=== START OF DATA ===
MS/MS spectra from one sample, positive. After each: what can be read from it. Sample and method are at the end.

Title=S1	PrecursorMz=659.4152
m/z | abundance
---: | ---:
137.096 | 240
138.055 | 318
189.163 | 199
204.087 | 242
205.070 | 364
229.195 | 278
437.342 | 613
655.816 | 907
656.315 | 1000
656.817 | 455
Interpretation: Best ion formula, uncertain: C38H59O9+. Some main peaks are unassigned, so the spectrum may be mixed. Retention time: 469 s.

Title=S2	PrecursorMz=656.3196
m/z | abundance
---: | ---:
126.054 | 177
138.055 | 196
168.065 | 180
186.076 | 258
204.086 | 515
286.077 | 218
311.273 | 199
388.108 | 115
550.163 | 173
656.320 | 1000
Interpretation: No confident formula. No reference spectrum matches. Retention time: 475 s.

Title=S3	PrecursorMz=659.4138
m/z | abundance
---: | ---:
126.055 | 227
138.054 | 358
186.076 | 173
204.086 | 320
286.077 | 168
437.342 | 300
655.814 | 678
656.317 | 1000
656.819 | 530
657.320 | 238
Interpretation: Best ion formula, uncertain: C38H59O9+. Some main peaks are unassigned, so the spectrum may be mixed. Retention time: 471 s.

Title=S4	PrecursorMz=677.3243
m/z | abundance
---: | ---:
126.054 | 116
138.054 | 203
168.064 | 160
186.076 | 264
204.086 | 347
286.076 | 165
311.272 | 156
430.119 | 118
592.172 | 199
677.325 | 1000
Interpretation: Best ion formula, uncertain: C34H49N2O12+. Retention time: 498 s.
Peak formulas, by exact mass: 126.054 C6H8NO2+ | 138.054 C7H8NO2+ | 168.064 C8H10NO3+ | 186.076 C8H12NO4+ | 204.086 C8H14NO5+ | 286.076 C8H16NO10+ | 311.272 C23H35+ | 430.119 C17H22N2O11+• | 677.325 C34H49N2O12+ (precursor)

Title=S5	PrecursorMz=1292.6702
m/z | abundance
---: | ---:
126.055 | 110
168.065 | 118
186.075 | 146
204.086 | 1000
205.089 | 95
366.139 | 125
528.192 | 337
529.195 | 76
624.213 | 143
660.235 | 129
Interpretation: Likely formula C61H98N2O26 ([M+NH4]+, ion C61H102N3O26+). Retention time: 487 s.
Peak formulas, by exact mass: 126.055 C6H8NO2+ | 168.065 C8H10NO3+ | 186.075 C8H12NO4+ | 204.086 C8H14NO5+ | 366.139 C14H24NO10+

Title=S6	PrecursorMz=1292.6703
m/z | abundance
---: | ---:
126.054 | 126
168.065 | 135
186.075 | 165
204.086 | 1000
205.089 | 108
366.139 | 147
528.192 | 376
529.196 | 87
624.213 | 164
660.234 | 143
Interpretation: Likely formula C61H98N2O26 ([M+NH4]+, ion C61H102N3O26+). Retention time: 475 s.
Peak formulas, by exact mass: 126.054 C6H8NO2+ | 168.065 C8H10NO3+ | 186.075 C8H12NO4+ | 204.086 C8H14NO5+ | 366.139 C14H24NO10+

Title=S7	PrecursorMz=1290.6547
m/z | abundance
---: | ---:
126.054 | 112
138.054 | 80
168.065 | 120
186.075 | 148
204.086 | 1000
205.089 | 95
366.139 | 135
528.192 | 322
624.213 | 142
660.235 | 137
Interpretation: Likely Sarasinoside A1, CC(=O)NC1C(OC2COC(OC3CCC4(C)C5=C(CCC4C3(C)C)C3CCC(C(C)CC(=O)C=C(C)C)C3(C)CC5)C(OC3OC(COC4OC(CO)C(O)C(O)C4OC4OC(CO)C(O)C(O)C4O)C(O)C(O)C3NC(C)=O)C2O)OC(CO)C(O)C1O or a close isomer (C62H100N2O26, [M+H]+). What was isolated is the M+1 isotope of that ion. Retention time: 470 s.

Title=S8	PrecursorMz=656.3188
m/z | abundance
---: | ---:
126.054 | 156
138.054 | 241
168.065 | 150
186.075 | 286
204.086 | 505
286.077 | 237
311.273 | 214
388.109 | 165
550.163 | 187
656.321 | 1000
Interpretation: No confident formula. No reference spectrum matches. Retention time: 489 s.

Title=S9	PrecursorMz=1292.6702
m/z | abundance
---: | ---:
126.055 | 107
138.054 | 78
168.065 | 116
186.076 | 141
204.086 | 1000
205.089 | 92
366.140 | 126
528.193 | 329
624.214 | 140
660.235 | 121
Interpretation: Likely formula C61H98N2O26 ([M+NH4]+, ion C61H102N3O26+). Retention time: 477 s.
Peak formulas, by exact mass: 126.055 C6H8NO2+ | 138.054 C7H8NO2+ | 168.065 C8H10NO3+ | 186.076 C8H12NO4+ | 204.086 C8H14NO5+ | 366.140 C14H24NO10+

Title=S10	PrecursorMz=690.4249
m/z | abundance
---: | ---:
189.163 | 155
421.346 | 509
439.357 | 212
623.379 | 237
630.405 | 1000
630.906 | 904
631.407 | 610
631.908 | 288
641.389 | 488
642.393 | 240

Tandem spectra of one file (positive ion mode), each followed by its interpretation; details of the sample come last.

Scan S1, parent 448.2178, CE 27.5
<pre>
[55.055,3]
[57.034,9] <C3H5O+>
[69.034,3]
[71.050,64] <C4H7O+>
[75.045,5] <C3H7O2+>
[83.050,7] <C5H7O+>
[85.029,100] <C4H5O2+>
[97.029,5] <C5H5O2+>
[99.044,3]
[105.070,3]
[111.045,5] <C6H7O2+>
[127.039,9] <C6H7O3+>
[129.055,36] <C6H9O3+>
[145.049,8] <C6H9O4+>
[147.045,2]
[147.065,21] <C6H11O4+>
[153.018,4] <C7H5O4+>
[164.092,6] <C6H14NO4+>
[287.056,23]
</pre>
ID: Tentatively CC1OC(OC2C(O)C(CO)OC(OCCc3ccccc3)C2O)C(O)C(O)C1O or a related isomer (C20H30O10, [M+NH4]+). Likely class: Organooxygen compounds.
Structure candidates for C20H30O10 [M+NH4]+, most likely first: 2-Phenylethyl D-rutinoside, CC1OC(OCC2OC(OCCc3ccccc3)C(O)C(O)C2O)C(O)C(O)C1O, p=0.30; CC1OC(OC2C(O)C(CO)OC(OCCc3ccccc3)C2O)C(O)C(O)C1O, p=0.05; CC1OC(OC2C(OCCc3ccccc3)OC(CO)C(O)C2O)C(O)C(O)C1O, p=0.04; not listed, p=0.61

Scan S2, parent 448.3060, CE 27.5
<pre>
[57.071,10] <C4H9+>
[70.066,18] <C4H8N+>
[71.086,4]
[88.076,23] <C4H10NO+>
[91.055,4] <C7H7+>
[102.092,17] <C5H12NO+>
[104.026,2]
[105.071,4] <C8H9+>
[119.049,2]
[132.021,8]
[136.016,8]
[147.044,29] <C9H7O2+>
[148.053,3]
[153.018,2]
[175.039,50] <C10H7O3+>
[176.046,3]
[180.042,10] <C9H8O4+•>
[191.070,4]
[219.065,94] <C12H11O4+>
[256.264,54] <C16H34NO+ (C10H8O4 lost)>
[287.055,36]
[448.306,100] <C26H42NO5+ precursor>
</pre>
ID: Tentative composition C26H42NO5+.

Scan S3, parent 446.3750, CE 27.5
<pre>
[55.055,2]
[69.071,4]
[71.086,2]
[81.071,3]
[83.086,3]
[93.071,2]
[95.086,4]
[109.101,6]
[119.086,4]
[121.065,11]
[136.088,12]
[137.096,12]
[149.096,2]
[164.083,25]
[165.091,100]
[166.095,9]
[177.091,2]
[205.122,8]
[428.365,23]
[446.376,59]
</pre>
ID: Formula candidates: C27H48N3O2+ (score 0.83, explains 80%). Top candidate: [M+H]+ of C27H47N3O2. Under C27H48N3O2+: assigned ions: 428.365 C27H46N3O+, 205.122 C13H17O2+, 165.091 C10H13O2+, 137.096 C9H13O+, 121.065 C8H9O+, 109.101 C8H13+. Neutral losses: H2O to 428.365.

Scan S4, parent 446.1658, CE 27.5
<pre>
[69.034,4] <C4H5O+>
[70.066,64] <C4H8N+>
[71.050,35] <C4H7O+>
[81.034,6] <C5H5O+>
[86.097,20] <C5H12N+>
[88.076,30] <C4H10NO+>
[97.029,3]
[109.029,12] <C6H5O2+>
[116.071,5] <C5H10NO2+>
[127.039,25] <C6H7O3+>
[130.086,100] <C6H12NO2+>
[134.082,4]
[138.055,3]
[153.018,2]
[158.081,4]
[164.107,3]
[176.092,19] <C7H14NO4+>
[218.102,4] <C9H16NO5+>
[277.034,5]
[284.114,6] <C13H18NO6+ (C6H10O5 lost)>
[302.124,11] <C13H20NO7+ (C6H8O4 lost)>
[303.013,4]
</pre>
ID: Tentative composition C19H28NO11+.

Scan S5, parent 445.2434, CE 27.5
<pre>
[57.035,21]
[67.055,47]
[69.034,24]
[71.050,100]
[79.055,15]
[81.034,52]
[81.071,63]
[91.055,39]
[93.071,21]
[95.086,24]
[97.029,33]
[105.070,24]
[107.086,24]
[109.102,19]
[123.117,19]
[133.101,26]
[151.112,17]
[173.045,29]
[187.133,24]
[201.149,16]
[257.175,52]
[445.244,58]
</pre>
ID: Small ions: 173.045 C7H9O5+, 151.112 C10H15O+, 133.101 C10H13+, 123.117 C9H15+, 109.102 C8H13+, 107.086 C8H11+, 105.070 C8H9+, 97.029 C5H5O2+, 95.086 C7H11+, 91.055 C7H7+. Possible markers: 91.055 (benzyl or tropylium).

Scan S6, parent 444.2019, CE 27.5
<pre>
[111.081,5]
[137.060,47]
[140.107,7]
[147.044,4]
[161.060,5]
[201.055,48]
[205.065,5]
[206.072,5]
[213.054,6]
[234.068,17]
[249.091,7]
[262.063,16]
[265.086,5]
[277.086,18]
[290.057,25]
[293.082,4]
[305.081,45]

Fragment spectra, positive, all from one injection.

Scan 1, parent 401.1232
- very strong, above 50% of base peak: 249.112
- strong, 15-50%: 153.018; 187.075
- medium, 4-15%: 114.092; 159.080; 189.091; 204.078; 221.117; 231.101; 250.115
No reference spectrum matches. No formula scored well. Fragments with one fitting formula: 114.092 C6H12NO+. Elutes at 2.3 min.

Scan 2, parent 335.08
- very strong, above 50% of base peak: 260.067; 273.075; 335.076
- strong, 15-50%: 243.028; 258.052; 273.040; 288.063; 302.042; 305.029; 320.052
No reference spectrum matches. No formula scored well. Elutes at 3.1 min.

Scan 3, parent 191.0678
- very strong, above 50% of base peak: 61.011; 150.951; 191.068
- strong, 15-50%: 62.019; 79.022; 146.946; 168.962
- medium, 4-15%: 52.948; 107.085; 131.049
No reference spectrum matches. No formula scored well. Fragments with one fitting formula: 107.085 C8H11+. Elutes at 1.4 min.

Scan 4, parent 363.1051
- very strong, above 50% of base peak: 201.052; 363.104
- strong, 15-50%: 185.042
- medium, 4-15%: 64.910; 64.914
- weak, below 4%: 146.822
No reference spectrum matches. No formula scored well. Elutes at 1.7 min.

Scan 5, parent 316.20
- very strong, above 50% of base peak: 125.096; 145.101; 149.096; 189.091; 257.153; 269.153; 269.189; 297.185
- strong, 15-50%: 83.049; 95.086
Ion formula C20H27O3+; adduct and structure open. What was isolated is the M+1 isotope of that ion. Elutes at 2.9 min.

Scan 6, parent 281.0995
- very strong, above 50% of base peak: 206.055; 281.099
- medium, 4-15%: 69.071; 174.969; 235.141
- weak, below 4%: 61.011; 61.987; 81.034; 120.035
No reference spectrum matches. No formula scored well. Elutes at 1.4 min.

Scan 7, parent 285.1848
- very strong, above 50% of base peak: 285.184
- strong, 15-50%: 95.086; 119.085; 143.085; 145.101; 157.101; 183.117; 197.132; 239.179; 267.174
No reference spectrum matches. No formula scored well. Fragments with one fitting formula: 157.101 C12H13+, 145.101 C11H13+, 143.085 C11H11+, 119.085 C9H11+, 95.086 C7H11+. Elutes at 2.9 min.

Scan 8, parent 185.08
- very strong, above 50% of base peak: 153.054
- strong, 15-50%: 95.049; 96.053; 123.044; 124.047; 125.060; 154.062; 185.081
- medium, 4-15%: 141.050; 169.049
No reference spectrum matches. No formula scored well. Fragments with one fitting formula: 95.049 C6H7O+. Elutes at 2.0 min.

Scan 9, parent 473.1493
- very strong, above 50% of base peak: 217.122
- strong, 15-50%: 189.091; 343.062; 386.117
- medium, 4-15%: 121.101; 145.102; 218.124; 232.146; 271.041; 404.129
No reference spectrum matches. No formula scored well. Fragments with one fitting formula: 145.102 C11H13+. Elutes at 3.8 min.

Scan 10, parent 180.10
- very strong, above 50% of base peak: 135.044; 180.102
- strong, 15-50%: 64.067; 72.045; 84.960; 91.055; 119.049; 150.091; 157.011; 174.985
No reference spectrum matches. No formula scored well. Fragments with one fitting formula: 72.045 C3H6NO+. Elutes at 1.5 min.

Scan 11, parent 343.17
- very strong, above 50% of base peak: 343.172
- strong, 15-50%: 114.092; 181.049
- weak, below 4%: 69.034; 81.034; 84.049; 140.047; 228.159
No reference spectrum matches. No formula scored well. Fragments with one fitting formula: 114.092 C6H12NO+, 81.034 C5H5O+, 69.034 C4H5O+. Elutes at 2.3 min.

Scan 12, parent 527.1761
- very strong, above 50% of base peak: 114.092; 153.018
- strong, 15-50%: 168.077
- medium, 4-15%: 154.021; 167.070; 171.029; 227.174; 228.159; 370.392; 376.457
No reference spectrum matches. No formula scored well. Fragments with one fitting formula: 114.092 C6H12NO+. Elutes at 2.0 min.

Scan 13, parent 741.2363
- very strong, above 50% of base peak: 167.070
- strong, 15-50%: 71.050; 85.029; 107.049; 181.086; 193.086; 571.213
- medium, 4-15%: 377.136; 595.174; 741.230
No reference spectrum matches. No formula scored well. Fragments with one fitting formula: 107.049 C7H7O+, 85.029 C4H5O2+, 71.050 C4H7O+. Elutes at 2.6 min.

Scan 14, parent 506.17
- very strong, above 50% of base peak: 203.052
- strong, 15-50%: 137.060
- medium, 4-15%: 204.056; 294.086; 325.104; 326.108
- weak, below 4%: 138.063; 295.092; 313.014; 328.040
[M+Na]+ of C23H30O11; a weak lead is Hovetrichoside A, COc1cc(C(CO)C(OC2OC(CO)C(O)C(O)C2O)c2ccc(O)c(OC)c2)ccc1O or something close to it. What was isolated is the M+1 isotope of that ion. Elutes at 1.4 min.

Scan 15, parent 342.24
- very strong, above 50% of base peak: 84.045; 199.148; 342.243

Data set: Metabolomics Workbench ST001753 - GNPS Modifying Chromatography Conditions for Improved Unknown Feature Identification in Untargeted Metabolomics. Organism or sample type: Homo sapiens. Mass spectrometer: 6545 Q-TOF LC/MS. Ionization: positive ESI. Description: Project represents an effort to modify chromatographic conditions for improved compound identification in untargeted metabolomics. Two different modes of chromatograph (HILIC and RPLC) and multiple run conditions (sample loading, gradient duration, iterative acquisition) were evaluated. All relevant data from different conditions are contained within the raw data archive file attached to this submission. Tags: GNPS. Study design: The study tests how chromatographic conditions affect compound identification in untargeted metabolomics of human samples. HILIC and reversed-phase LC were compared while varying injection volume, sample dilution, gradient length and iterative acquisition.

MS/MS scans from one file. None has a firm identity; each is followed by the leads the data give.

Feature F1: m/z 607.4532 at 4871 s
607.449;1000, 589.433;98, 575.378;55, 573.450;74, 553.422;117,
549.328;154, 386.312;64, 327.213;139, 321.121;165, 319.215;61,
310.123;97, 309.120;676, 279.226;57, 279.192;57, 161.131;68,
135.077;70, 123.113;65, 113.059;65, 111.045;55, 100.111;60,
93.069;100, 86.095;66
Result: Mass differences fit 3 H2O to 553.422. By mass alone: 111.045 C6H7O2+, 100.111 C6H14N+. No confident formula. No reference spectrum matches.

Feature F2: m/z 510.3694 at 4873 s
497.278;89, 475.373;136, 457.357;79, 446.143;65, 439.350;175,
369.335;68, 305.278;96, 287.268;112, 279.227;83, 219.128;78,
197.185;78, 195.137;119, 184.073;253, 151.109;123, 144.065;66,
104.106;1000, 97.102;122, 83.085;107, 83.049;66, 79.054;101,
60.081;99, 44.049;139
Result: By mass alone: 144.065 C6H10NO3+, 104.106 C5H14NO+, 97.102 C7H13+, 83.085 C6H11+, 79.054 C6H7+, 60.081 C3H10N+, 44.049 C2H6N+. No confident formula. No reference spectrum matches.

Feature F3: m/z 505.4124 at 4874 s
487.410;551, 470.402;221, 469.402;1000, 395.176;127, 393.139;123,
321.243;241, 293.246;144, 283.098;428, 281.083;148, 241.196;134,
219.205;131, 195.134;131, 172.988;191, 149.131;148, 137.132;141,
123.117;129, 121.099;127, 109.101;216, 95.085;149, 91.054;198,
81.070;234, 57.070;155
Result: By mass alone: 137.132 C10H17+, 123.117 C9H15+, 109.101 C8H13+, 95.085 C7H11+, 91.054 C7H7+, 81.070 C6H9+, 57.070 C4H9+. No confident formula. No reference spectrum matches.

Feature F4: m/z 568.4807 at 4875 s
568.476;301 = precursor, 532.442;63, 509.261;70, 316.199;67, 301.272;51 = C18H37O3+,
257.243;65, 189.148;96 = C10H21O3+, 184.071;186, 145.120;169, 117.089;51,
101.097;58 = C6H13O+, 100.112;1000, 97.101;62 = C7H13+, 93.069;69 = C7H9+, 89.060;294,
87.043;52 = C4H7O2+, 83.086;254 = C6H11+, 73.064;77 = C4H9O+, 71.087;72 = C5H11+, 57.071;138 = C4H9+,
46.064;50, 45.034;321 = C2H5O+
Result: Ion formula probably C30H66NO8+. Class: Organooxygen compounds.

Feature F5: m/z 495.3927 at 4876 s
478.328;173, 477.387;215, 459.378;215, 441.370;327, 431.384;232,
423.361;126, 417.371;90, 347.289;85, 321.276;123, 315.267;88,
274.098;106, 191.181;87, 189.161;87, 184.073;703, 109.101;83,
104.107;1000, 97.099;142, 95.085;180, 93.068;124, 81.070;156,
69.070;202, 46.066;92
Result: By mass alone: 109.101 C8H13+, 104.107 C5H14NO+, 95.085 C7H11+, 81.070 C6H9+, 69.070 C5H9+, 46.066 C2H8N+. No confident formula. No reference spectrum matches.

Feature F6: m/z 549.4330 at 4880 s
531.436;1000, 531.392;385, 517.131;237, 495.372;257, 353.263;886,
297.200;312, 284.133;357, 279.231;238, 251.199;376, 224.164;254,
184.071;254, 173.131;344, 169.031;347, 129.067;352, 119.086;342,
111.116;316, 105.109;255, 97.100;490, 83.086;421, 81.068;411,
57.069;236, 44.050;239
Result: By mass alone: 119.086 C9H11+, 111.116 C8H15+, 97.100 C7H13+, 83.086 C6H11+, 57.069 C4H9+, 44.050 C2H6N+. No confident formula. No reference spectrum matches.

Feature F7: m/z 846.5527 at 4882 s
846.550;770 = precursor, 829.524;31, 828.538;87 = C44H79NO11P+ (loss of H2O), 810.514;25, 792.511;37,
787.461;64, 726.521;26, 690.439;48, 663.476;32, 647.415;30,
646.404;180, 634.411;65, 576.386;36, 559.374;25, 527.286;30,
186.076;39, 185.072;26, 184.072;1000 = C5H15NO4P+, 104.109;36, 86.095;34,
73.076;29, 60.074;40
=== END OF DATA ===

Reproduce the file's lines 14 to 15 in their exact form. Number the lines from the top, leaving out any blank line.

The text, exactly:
656.817 | 455
Interpretation: Best ion formula, uncertain: C38H59O9+. Some main peaks are unassigned, so the spectrum may be mixed. Retention time: 469 s.